Hosted by: Peter Bazely
Reviewer: Simon Topping
The audience are left none the wiser as to what women want on this male only stand up bill of varying quality.
In this characterful venue housing mid twentieth century furniture, jazzy wallpaper and a life size model of an Edwardian gentleman, Peter Bazely is our shambling, loveable and self deprecating guide. Sadly the female half of the comedy show (Kimberley Datnow) cannot be with us as she has taken some work abroad. Bazely makes the funny observation that what women want is “To take paid work in Dubai.” It breaks the tension in the room and raises plenty of laughter.
Sadly the opportunity to replace Datnow with another woman in the piece is not taken and tonight’s bill is populated with four men; the thin veneer of the theme is quickly abandoned.
The first guest is Ed Mulvey who starts off strong with some nice improvised material, but quickly loses his way with a series of incomplete ideas delivered in a muddled way. He briefly draws the crowd back in with a good section about his unusual sexual roleplay with his girlfriend, which involves discussions about the gender pay gap, but seems to lose confidence in his set and finishes rather abruptly.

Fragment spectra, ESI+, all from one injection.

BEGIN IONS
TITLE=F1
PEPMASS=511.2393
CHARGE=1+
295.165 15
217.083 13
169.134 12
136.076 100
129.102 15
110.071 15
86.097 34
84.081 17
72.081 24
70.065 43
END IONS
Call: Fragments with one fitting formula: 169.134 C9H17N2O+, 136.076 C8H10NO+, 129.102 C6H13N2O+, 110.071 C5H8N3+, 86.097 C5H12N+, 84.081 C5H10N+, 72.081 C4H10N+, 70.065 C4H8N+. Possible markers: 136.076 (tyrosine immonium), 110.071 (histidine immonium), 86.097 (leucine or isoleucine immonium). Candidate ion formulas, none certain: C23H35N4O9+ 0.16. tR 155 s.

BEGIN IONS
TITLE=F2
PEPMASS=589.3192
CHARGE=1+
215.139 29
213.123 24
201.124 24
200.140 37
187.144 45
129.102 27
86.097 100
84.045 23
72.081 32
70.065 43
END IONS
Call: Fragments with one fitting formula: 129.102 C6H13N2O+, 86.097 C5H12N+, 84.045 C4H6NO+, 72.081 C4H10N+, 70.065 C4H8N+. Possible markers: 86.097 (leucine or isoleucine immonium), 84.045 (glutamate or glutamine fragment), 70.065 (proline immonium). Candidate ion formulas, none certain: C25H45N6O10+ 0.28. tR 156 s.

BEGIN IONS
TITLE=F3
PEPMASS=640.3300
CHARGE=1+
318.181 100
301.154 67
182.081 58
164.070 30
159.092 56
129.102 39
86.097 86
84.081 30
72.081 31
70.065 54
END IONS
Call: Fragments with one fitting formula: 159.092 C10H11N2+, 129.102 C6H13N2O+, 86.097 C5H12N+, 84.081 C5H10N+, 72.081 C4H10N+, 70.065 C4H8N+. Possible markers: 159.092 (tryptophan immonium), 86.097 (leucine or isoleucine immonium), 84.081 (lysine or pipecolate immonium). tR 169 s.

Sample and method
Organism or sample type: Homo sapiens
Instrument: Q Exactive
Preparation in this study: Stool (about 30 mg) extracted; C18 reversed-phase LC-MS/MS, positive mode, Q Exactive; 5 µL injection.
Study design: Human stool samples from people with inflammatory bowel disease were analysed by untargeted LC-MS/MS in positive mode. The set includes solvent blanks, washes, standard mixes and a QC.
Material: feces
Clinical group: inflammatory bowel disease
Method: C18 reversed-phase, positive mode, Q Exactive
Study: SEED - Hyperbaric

Joseph Murphy does not instil confidence either. His girlfriend, who is also a comedian, wouldn’t come and do this gig, which speaks volumes. He has prepared his material on the train on the way to the show, which is rather insulting to the audience. He reads out a list from the Cosmopolitan magazine about what women want from a man. Some items on the list are funny and bizarre, which make the room laugh along, but Murphy’s material is lazily put together, often misfiring and out of step with the room. His suggestive conclusion to “What women want” is predictable and unfunny, leaving the crowd cold; you can feel the tension in the atmosphere.
Thankfully Bazely rallies well. He roams the space like a low energy Stewart Lee, he’s interesting to watch and keeps the crowd entertained with his self referential material and low key subversive songs.
Adam Greene is a likeable performer too. He has some good throw away lines about the modern James Bond films and a very funny piece about how poorly he manages his money. His confident and well honed, yet laid back, delivery style is greeted well by those in attendance and lifts the afternoon show out of the doldrums, created by the previous guests.
The gig has a few good flourishes to it and some laughter too but all in all feels under prepared, under rehearsed and confused in places.
In the end the crowd is left wondering how much better would this had been if it had been a two hander by Bazely (who is a charming host) and Datnow, and not, as has transpired, a completely male perspective on the topic, completely abandoned by some acts and crassly handled by others.
Reviewed On 5th June